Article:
The article is titled “Darwin’s Surprise” mainly because Darwin would have been surprised to learn that his theory of evolution involving a shared common ancestor would be supported by the fact that “humans are descended from viruses as well as from apes”. These viruses, which are known as endogenous retroviruses, play a role in evolution by infecting the DNA of a species and proceeding to become a part of that species. The article states that “eight per cent, however, is composed of broken and disabled retroviruses, which, millions of years ago, managed to embed themselves in the DNA of our ancestors” in regards to the human genome. The fact that they are broken and disabled suggests that they are “junk DNA”, since they can cause no harm, and that these remnants are helpful in understanding their relation to human evolution. Darwin might have also been surprised to suggest that natural selection would have found the endogenous viruses to be advantageous in order to survive and remain in the human genome because of the relation to his theory of evolution.
The parts of the article that I found to be most surprising were learning that our genome contained remnants of viruses that were possessed by a common ancestor and the whole suggestion by Thierry Heidmann with the involvement of endogenous retroviruses and the placenta. These viruses had to have provided some benefit in order for it to be passed down through generations although it involves embedding in DNA, which can be destructive. The process of bringing dead viruses back to life seems surprising as well, as this can be done by piecing together broken parts after figuring out how they were originally aligned. The placenta, which is crucial to mammals and provides protection for the fetus, might not have been able to be developed without endogenous viruses as they provided changes so that human beings do not lay eggs.
In regards to the role viruses have played in evolution, the article suggests that endogenous viruses became a part of a species when they infected the DNA and were passed on from a common ancestor. These viral fragments “have been defeated by evolution”, which means that they serve no purpose as it can no longer function efficiently although they remain within us. Even though some are still able to produce proteins, these remnants have not been found to be harmful. In fact, these viruses have proven to be protecting and cause development for the important placenta in mammals. These ideas presented in the article have definitely changed my understanding of viruses as I now no longer perceive them as just harmful parasites. Viruses usually have a negative connotation attached to them, as they usually cause diseases and deaths. With further studies in paleovirology (“which seeks to better understand the impact of modern diseases by studying the genetic history of ancient viruses”), viruses can be proven to be helpful in understanding how to treat diseases.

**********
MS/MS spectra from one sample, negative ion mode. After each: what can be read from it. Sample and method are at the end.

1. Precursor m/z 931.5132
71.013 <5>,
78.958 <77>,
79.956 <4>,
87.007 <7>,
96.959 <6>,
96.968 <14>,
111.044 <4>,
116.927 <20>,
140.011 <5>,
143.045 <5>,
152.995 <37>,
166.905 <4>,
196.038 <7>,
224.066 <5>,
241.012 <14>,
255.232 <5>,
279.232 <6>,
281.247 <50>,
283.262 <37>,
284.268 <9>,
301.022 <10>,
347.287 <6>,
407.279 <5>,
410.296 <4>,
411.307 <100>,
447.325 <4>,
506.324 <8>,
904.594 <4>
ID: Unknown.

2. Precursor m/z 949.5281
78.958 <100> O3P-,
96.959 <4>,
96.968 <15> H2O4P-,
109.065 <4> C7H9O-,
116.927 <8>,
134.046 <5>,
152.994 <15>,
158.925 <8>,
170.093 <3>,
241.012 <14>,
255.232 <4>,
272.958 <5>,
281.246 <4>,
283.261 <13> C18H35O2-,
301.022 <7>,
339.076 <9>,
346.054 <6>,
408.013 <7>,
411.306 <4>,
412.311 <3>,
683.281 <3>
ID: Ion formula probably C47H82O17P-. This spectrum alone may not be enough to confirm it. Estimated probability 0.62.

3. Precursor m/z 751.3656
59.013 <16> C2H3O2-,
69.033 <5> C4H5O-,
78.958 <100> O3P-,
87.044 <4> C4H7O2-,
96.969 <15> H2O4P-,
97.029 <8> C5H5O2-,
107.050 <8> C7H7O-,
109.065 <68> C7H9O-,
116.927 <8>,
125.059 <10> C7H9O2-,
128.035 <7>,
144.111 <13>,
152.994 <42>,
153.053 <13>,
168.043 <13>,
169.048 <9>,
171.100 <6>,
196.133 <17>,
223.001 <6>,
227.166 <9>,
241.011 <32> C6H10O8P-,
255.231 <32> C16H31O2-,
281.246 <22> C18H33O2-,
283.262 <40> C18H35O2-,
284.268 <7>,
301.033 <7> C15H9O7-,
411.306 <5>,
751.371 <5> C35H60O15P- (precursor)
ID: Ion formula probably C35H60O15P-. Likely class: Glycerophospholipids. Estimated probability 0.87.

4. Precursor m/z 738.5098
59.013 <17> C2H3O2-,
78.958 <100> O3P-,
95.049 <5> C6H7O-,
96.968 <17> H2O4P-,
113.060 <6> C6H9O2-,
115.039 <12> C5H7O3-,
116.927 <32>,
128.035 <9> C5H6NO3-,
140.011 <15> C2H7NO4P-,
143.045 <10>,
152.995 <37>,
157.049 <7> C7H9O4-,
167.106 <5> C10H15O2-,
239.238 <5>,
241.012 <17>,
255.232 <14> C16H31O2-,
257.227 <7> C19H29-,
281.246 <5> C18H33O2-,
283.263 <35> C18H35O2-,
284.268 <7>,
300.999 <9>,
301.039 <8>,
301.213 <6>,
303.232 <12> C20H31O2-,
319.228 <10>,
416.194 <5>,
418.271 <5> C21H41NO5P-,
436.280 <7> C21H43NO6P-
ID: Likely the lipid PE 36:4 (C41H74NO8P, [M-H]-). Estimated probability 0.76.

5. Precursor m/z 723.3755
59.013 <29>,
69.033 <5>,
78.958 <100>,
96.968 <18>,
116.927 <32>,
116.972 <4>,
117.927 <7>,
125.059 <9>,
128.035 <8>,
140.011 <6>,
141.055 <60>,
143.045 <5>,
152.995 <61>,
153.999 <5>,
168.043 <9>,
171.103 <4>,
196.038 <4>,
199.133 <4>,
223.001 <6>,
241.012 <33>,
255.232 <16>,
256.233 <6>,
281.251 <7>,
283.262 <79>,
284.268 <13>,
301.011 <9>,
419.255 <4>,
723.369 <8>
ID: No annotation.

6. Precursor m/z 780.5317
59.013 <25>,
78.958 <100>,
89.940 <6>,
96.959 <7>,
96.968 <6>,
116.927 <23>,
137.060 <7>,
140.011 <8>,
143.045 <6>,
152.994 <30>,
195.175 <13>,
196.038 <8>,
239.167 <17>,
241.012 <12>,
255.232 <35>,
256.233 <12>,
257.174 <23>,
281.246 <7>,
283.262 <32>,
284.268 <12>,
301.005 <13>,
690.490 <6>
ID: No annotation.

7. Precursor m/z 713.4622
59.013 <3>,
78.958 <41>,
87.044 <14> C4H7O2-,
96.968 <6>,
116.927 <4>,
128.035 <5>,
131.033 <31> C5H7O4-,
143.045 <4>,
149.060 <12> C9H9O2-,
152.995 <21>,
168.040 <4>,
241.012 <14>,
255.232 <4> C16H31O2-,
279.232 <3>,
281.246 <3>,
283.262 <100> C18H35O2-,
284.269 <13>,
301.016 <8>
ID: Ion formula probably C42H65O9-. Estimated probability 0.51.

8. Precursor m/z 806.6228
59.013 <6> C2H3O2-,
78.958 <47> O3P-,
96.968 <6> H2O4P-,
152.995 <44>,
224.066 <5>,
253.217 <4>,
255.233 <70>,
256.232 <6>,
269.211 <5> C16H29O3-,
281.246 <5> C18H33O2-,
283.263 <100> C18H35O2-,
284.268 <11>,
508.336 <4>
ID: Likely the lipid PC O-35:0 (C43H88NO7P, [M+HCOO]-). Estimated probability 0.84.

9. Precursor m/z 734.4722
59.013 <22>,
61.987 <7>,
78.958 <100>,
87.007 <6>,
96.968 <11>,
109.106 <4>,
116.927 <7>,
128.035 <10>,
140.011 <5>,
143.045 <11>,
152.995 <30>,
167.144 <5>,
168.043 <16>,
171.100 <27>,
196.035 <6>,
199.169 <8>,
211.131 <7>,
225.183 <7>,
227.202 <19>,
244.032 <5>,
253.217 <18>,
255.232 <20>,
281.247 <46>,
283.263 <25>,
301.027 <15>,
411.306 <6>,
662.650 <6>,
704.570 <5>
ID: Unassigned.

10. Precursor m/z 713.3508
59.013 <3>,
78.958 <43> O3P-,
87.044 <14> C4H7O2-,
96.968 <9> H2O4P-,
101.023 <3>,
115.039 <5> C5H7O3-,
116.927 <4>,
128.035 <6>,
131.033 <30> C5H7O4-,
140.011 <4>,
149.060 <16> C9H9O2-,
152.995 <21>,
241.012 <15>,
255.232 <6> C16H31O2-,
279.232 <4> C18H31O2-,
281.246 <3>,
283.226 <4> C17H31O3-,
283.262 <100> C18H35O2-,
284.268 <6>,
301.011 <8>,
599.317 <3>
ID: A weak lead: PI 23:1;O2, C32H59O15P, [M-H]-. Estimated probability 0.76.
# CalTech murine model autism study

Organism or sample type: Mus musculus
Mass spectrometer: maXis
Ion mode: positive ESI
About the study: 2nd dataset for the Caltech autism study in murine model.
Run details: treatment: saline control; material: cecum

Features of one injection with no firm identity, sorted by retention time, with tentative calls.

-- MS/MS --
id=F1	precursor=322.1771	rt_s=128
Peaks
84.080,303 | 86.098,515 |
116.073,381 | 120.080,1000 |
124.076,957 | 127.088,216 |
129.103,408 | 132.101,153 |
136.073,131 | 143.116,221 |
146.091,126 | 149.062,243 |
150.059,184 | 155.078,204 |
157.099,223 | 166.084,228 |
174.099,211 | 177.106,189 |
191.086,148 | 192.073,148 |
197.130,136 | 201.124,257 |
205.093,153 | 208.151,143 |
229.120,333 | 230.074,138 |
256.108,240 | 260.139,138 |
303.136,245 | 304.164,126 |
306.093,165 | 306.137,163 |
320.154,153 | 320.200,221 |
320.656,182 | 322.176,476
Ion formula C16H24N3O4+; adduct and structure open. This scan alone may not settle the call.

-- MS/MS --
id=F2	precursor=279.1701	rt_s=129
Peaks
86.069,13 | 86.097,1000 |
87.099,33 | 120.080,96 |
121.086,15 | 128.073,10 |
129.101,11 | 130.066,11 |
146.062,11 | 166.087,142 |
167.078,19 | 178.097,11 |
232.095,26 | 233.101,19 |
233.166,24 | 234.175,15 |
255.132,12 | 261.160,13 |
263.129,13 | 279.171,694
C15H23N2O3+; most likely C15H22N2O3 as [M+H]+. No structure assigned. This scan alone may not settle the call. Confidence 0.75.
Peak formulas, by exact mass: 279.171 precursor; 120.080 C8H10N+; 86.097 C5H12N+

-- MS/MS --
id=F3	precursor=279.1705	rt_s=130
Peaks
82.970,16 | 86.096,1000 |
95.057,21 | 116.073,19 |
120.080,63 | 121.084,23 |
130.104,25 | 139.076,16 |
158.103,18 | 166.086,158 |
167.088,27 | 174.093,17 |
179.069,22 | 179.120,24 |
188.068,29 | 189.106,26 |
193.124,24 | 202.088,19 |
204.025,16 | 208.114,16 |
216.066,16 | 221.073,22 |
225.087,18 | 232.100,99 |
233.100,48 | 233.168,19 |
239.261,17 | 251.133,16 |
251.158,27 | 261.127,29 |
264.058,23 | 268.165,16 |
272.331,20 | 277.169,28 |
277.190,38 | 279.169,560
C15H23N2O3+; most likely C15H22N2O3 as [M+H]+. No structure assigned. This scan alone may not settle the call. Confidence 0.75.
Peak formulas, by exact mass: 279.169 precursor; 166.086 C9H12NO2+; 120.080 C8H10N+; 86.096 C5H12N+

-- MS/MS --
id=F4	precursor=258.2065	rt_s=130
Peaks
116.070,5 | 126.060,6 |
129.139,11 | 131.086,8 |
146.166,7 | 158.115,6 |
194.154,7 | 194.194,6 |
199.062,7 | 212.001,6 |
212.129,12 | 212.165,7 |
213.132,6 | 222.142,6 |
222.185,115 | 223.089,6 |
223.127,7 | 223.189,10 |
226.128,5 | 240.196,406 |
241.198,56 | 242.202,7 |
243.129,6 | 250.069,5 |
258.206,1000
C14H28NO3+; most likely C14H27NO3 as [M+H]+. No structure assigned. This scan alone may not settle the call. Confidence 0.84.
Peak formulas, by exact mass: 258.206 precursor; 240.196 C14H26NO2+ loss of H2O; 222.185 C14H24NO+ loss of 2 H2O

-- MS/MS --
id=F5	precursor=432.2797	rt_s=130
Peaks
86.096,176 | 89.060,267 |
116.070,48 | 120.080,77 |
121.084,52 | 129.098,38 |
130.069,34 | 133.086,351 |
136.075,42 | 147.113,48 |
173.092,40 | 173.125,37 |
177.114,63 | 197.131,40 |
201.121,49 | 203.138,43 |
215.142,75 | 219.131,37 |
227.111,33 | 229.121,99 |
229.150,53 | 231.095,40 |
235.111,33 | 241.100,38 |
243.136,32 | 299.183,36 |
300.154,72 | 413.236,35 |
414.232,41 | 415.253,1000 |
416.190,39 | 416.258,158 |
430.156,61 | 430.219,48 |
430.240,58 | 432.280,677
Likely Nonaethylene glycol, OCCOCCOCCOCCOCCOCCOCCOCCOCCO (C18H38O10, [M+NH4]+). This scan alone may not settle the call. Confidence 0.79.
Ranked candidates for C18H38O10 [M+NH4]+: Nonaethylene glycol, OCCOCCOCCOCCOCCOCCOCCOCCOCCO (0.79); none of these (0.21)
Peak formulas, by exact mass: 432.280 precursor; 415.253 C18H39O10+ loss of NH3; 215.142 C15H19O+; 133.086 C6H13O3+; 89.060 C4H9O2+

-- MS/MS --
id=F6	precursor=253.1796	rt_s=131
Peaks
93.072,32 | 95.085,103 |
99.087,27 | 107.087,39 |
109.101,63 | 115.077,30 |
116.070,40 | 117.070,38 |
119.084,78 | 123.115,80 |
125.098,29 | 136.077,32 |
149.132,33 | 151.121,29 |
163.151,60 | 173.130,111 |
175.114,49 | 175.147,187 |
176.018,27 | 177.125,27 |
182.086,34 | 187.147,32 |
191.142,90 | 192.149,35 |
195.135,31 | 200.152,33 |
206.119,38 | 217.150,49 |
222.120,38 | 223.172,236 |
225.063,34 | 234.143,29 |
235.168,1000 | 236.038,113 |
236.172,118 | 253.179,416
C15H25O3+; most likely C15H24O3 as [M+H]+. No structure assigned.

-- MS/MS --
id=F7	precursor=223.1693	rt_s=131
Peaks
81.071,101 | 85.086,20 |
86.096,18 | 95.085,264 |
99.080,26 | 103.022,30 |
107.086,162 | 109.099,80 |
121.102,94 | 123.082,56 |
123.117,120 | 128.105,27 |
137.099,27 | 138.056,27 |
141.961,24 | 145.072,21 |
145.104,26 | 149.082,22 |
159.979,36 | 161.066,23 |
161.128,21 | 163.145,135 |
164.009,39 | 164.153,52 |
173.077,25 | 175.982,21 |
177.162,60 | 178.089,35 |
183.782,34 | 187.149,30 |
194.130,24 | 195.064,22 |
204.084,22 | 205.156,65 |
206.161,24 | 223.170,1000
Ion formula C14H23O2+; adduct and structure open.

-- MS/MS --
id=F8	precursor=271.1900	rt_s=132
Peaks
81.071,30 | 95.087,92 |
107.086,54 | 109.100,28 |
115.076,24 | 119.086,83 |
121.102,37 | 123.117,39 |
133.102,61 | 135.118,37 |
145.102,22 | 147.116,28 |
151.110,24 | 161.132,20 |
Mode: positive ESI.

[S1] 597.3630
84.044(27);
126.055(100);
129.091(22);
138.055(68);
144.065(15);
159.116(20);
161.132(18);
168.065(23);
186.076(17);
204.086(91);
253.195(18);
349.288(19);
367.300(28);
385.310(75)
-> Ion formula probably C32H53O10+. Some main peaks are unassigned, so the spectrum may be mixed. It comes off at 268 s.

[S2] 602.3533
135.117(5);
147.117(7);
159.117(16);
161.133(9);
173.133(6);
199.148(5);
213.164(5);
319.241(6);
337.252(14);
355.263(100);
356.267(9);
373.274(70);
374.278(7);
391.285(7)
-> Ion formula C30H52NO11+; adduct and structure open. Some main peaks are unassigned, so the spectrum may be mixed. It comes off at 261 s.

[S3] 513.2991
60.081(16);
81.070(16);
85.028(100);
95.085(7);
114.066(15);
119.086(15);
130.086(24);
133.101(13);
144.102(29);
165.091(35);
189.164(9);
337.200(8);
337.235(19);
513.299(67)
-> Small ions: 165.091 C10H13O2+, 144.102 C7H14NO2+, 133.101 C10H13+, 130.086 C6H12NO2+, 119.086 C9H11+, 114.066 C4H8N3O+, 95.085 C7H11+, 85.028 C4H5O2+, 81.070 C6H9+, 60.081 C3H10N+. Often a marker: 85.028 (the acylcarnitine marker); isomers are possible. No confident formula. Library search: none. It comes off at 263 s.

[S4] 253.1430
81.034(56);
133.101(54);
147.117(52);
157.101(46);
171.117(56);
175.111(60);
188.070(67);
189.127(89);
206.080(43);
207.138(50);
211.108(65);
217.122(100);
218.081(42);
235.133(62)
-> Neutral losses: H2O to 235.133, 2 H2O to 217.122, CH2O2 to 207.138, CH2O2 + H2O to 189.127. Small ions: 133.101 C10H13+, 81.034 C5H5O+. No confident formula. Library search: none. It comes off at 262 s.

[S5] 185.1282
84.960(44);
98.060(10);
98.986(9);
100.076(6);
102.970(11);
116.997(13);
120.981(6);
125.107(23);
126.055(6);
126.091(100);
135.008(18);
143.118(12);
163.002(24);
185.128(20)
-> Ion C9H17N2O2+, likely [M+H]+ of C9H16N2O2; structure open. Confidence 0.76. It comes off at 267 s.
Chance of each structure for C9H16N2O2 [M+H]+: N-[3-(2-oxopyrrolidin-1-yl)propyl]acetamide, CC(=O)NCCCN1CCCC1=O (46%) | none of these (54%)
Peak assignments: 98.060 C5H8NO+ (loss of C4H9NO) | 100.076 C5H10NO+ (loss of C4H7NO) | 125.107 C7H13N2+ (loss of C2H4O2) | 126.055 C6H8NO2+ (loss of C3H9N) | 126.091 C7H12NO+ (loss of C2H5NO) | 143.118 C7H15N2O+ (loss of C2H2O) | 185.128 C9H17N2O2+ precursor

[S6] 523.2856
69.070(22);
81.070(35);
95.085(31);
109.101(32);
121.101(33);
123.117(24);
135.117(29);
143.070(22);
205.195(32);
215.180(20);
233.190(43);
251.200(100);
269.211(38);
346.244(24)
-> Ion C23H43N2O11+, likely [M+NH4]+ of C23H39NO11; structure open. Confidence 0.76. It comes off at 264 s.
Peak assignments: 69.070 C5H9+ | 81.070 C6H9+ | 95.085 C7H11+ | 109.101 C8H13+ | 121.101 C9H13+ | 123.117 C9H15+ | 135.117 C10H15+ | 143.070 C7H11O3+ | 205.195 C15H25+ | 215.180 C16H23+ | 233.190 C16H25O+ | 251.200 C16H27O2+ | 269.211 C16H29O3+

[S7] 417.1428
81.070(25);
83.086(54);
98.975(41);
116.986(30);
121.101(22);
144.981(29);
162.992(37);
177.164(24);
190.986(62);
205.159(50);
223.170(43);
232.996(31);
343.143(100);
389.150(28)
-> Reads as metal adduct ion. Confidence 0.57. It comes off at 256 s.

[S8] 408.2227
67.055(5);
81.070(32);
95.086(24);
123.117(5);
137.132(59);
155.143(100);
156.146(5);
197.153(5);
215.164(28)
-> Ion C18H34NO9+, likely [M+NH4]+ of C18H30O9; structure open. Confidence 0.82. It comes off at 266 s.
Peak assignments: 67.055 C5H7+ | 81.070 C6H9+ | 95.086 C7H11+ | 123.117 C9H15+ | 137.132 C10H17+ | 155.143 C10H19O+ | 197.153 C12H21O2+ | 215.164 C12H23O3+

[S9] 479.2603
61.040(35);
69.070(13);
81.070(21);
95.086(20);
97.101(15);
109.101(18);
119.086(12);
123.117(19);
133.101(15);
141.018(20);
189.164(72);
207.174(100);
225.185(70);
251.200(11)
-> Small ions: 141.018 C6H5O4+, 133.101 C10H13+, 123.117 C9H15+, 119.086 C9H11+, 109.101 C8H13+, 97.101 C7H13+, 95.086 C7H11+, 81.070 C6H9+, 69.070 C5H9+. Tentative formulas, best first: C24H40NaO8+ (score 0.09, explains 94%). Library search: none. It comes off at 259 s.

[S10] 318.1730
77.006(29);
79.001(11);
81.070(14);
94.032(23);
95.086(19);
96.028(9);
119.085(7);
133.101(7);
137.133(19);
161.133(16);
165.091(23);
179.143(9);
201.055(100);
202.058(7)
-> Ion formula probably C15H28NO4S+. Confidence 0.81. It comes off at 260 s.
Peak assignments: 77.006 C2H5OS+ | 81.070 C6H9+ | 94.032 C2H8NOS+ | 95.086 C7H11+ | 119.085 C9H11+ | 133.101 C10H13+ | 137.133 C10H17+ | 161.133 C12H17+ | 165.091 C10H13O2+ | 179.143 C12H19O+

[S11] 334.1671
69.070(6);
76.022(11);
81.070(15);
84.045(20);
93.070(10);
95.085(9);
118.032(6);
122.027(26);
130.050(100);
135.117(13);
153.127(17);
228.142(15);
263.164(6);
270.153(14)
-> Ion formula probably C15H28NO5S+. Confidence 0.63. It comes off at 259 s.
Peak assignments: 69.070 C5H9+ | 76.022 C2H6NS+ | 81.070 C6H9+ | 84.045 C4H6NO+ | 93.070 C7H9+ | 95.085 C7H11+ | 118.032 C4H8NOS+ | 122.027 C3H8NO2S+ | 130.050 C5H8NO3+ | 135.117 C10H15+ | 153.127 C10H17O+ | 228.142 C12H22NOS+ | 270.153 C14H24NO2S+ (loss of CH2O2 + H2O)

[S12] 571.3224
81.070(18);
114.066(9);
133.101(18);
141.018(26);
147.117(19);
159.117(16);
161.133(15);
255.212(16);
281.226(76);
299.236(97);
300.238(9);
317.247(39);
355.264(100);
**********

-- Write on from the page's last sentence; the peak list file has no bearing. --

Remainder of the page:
I believe that science should “revive” dead viruses because it should be beneficial for scientific studies in finding treatments for diseases. Although there’s the idea of this process going completely wrong and providing more harm than help, I think that the pros outnumber the cons. The article states that “the experiment could provide vital clues about how viruses like H.I.V. work” when discussing Thierry Heidmann and his revival of a dead virus. Also, there are far worse and more dangerous viruses than those that they have tested, so as long as everything is experimented under moderation, the revival of dead viruses would ultimately be beneficial for science.